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Google+ARM = The Next Wintel

Google+ARM = The Next Wintel

JANG Sung-Won

Mar. 25, 2011


Welcome to our video program. I’m Sung-Won Jang from the Technology and Industry Research Department.

There is a common portmanteau word that represents the two forces that have driven the PC market over the last three decades. That word is Wintel: Windows plus Intel.

In 1981, IBM, then the world’s largest computer maker, adopted Microsoft DOS and the Intel 8088 processor, instead of its own software and chips for its IBM PC. As the IBM compatible PC market grew exponentially in the following years, the two companies’ software and hardware became the industry standard. Even as we speak today, 80% of the world’s PCs run on Wintel.

But Wintel’s dominance is being challenged as the computing environment shifts from desktop PCs to mobile devices like smartphones and tablets.

Microsoft’s Windows operating system is on 90% of the PCs of the world, but on less than 5% of smartphones. Intel’s share in the global PC CPU market amounts to 80% but it too is having a hard time in the mobile CPU market. To make matters worse, the Wintel coalition is starting to break apart.

Microsoft and Intel are leaving behind their 30 year relationship and looking for new partners to survive in the mobile devices market. At the 2011 Consumer Electronics Show, MS introduced an OS for windows phones developed in partnership with ARM, Intel’s biggest mobile rival. For its part, Intel acquired Microsoft’s competitor Wind River Systems in 2009 and joined hands with Nokia and Google to gain prominence in mobile software.

Then who will dominate the operating systems and chips of the future mobile market? It may be GARM.

GARM is an acronym for “Google” and “ARM” and has been dubbed the next Wintel. GARM already wields huge influence in the market, and more than half the new products showcased at the 2011 Consumer Electronics Show were GARM-based.

Then, let’s find out what GARM is about.

The “G” in GARM stands for Google. The search giant demonstrated its far reaching capabilities when it launched its Android OS for mobile devices in 2007, and its Chrome OS for PCs in 2009. Market response far exceeded expectations. In 4Q 2010, Android came out on top in the Smartphone market, defeating Nokia’s Symbian. Google’s strategy is to enable the largest number of devices running on its OS at affordable prices, thus increasing the number of service subscribers and usage time. Google’s OS is now expanding to PCs and TVs as well as mobile devices.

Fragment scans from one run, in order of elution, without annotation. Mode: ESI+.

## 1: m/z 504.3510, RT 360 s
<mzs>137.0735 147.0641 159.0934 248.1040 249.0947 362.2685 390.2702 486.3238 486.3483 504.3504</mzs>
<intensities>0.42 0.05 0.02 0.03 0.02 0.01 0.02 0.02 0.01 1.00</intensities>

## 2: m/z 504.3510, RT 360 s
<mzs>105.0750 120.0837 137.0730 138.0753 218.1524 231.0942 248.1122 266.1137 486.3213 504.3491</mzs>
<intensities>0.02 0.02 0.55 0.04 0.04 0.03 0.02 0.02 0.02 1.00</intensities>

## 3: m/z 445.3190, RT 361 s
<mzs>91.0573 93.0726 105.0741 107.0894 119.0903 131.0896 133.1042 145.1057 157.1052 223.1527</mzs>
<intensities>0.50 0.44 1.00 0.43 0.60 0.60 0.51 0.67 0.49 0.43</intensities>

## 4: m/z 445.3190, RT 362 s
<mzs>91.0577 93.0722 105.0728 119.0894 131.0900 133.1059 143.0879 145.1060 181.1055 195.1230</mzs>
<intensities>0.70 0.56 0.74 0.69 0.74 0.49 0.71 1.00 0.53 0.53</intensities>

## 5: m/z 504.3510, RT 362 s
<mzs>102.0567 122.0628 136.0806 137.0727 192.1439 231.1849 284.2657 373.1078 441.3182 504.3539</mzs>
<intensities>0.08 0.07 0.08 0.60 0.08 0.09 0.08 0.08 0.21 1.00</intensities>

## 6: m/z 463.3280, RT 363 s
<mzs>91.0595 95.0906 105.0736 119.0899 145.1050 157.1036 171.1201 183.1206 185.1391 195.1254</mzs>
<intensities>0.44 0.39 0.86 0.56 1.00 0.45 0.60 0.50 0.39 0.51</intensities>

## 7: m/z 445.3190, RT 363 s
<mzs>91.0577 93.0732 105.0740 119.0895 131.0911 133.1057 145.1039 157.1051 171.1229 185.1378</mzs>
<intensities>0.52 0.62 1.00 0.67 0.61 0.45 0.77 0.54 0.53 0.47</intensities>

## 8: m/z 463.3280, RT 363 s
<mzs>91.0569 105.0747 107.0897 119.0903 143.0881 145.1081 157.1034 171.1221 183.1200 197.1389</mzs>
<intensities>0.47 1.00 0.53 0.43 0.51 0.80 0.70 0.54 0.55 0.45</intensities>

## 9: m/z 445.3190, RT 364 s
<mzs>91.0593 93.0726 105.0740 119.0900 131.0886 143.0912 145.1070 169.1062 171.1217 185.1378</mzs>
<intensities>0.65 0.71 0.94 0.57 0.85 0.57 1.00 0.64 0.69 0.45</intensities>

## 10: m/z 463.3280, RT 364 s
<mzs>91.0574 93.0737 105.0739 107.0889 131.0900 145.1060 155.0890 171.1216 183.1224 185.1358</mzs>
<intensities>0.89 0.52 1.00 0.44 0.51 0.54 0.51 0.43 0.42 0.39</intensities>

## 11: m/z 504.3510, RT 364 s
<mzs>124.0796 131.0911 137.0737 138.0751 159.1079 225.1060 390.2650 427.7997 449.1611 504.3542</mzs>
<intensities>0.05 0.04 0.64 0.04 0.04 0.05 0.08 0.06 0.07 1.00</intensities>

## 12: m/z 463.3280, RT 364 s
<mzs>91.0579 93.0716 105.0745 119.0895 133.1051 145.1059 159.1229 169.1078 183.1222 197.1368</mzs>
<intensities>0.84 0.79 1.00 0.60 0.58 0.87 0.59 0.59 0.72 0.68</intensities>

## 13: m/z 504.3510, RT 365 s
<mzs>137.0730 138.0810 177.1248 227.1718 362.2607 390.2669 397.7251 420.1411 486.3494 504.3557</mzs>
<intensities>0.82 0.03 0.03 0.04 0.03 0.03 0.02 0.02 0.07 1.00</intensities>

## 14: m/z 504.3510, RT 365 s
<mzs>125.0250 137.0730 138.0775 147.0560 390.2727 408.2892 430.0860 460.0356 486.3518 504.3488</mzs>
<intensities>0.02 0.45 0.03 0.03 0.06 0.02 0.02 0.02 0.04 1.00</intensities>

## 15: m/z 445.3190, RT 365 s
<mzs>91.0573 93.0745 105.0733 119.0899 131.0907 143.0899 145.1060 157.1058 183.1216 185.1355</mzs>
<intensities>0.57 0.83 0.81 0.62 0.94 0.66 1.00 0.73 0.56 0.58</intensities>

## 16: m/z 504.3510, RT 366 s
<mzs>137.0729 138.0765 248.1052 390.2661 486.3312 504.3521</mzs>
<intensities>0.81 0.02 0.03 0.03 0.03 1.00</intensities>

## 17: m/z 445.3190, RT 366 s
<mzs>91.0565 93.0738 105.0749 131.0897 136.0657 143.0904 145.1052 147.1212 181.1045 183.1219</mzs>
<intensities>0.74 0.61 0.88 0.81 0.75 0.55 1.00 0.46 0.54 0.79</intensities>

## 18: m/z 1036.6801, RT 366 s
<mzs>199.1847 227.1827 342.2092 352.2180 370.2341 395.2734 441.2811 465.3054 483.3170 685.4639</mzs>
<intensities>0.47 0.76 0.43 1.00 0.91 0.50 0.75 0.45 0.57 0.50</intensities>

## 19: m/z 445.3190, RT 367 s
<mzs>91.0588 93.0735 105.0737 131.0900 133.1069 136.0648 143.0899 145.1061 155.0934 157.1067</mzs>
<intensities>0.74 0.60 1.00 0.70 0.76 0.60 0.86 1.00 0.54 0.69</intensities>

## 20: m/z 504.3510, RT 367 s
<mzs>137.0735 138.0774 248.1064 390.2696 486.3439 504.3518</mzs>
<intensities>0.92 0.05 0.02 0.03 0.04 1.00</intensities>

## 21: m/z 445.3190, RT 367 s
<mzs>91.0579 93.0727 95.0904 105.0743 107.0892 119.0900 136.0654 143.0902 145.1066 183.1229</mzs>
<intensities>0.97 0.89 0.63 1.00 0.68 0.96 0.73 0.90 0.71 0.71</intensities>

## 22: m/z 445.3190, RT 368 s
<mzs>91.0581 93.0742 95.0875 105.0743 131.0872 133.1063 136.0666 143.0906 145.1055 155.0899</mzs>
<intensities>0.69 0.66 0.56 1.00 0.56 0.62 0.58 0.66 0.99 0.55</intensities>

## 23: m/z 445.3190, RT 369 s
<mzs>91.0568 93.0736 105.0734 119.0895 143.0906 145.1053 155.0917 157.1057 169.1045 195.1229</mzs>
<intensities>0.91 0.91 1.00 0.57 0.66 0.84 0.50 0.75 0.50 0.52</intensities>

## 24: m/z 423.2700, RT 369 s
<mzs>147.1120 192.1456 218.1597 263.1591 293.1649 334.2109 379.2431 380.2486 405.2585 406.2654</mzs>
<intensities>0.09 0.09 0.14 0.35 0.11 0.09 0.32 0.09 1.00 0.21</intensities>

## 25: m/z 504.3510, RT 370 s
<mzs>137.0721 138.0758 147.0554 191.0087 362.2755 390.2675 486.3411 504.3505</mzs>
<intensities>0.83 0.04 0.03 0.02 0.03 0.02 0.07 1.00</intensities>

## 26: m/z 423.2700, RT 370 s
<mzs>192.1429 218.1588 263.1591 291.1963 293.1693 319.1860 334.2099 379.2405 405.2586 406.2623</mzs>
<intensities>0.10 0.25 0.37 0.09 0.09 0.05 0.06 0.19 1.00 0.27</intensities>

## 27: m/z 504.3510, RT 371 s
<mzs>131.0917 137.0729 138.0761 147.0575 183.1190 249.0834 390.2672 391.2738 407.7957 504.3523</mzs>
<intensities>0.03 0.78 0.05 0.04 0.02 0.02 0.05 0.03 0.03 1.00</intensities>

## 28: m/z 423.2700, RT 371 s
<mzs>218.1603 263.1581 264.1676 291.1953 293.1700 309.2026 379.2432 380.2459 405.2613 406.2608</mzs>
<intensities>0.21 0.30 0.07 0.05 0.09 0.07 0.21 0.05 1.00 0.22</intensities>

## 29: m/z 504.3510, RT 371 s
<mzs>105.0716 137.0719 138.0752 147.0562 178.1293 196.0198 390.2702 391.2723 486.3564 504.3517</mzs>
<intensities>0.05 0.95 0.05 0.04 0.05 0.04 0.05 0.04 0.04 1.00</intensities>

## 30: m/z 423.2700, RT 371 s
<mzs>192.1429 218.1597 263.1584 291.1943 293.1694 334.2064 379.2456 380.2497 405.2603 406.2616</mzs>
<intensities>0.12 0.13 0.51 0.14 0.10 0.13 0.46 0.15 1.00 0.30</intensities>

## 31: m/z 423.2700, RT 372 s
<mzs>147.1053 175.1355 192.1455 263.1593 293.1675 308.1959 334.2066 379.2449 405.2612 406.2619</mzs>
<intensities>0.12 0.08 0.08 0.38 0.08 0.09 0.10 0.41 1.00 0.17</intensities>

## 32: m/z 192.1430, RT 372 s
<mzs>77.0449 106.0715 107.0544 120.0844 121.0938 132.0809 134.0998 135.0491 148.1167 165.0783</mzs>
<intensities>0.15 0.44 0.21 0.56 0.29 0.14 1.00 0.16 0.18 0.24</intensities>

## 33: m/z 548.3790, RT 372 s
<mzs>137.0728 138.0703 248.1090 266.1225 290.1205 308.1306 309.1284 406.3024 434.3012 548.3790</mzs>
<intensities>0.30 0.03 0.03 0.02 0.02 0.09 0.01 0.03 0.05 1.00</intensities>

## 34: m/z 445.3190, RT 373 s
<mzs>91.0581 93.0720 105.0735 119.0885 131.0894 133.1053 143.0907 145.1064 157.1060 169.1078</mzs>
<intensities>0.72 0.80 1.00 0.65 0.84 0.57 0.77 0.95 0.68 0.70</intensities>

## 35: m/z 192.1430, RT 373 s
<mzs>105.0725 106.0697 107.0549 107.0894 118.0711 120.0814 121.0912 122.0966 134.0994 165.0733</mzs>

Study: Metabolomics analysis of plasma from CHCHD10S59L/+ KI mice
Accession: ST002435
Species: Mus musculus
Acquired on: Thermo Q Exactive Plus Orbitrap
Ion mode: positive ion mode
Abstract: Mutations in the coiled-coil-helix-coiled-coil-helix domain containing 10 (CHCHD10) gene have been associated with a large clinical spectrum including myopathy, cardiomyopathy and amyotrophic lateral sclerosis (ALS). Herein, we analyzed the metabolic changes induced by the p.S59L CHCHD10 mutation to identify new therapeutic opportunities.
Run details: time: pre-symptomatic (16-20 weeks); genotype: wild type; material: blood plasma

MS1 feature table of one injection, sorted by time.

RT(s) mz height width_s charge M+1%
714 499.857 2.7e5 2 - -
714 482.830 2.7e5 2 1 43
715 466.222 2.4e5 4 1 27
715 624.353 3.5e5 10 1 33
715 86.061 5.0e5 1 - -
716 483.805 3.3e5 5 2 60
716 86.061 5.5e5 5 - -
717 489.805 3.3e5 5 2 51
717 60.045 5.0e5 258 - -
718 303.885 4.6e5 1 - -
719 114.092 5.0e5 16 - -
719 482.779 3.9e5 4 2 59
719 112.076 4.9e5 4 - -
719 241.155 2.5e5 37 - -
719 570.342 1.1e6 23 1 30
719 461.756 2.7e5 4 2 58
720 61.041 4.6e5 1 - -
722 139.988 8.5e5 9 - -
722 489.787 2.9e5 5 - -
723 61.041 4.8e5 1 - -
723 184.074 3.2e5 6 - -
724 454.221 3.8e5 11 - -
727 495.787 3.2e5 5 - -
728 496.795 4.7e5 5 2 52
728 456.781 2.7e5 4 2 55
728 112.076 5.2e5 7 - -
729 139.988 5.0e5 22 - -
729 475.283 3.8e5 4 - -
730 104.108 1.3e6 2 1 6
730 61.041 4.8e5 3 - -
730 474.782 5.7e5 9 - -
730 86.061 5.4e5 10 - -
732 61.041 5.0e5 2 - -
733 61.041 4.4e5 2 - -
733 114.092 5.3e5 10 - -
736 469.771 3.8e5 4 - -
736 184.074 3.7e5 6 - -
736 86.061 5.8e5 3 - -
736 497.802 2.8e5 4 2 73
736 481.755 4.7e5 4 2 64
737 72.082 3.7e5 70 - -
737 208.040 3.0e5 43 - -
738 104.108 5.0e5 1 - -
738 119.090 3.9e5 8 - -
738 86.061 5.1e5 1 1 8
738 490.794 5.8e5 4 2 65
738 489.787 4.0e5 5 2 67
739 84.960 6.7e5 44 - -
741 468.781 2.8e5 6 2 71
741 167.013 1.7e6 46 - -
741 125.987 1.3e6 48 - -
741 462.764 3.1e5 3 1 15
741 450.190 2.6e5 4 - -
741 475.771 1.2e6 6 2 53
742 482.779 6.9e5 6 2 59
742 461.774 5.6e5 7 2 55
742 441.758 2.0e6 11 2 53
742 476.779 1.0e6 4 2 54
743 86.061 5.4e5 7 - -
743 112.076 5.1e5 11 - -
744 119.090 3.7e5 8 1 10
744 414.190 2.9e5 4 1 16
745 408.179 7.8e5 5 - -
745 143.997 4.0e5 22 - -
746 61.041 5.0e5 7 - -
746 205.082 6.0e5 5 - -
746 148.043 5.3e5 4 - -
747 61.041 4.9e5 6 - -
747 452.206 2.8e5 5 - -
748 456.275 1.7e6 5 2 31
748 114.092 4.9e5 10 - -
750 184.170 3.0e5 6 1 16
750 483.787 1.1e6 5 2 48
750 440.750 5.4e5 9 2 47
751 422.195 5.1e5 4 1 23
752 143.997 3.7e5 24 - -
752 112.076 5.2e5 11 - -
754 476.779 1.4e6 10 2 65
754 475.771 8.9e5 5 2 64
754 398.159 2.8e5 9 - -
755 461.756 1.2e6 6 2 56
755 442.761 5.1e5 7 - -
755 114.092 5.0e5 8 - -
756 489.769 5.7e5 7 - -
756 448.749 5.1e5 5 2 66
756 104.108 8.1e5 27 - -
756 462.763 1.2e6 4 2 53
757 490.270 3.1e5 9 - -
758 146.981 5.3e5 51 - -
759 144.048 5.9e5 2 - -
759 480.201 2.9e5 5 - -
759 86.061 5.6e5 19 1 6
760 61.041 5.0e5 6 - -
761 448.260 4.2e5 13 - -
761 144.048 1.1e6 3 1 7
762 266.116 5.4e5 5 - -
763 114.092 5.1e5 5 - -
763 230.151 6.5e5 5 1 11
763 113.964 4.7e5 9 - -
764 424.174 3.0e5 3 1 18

Next, we will talk about ARM. Founded in 1990, ARM is a British semiconductor designing company that is challenging Intel. ARM is short for Advanced RISC Machine, “RISC” meaning Reduced Instruction Set Computing.

In a nut shell, ARM makes simple and small CPUs. Based on the core that ARM designs, semiconductor makers like Samsung, Qualcomm and Texas Instruments are building processors to supply them to final product makers. ARM’s strength lies in its low-power consumption design technology. ARM’s technology is embedded in 95% of all Smartphones and MP3 players around the world. Most of the time the power is on, mobile devices are on hold mode, which requires low power consumption chips.

In 2009, ARM commissioned its Android solution center to develop Android-based products. The founder of ARM, Tudor Brown, once said that the days when goliath companies make everything are gone. ARM has thus been forging about 600 processor licenses with more than 200 companies, successfully competing with Intel. Its business scope also is advancing into the high-end market including mobile computing, TVs, PCs, and servers.

So far we have looked at the fading Wintel franchise and the emergence of GARM. We can learn some lessons from this. First, even industry-leading firms can lose ground when they become complacent and fail to respond swiftly to a changing environment.

Wintel stepped back from investing in product development to enter the mobile market, while Nokia failed in terms of speed and innovation in developing smartphone models even though its Symbian OS once dominated mobile phones. As seen in these cases, even companies that ruled industries for a long time can fail to keep up with paradigm shifts.

Another lesson is that it is more important to provide optimized performance to consumers than provide them with the broadest functionality. Whereas Wintel prioritizes providing generalized raw performance, GARM puts emphasis on introducing easy-touse and functional products that can operate under tight power and battery life constraints.

Sound quality was not a deciding factor of the success of MP3. It was the condensed file format and huge storage space that made MP3s successful. Game-changing technologies do not necessarily arise from the highest quality. Rather, they come from products that satisfy real world needs.

Last but not least, companies need to remember to pursue innovation, but not to become a slave to it.

GARM has grown based on a strategy of securing partner companies by sharing technologies and forging licenses. Any startup that has established itself and begun to wield influence can be a partner.

But as GARM’s influence spreads further, mobile device manufacturers will become swayed by changes in GARM’s strategy and are likely to remain as a mere hardware maker or subcontractor.

Therefore, it is important to acquire source technologies in system semiconductors and software while maintaining partnerships with leading companies, and to keep them in check by cooperating with rivals so you avoid becoming a mere subcontractor.

Thank you for watching. I’m Sung-Won Jang.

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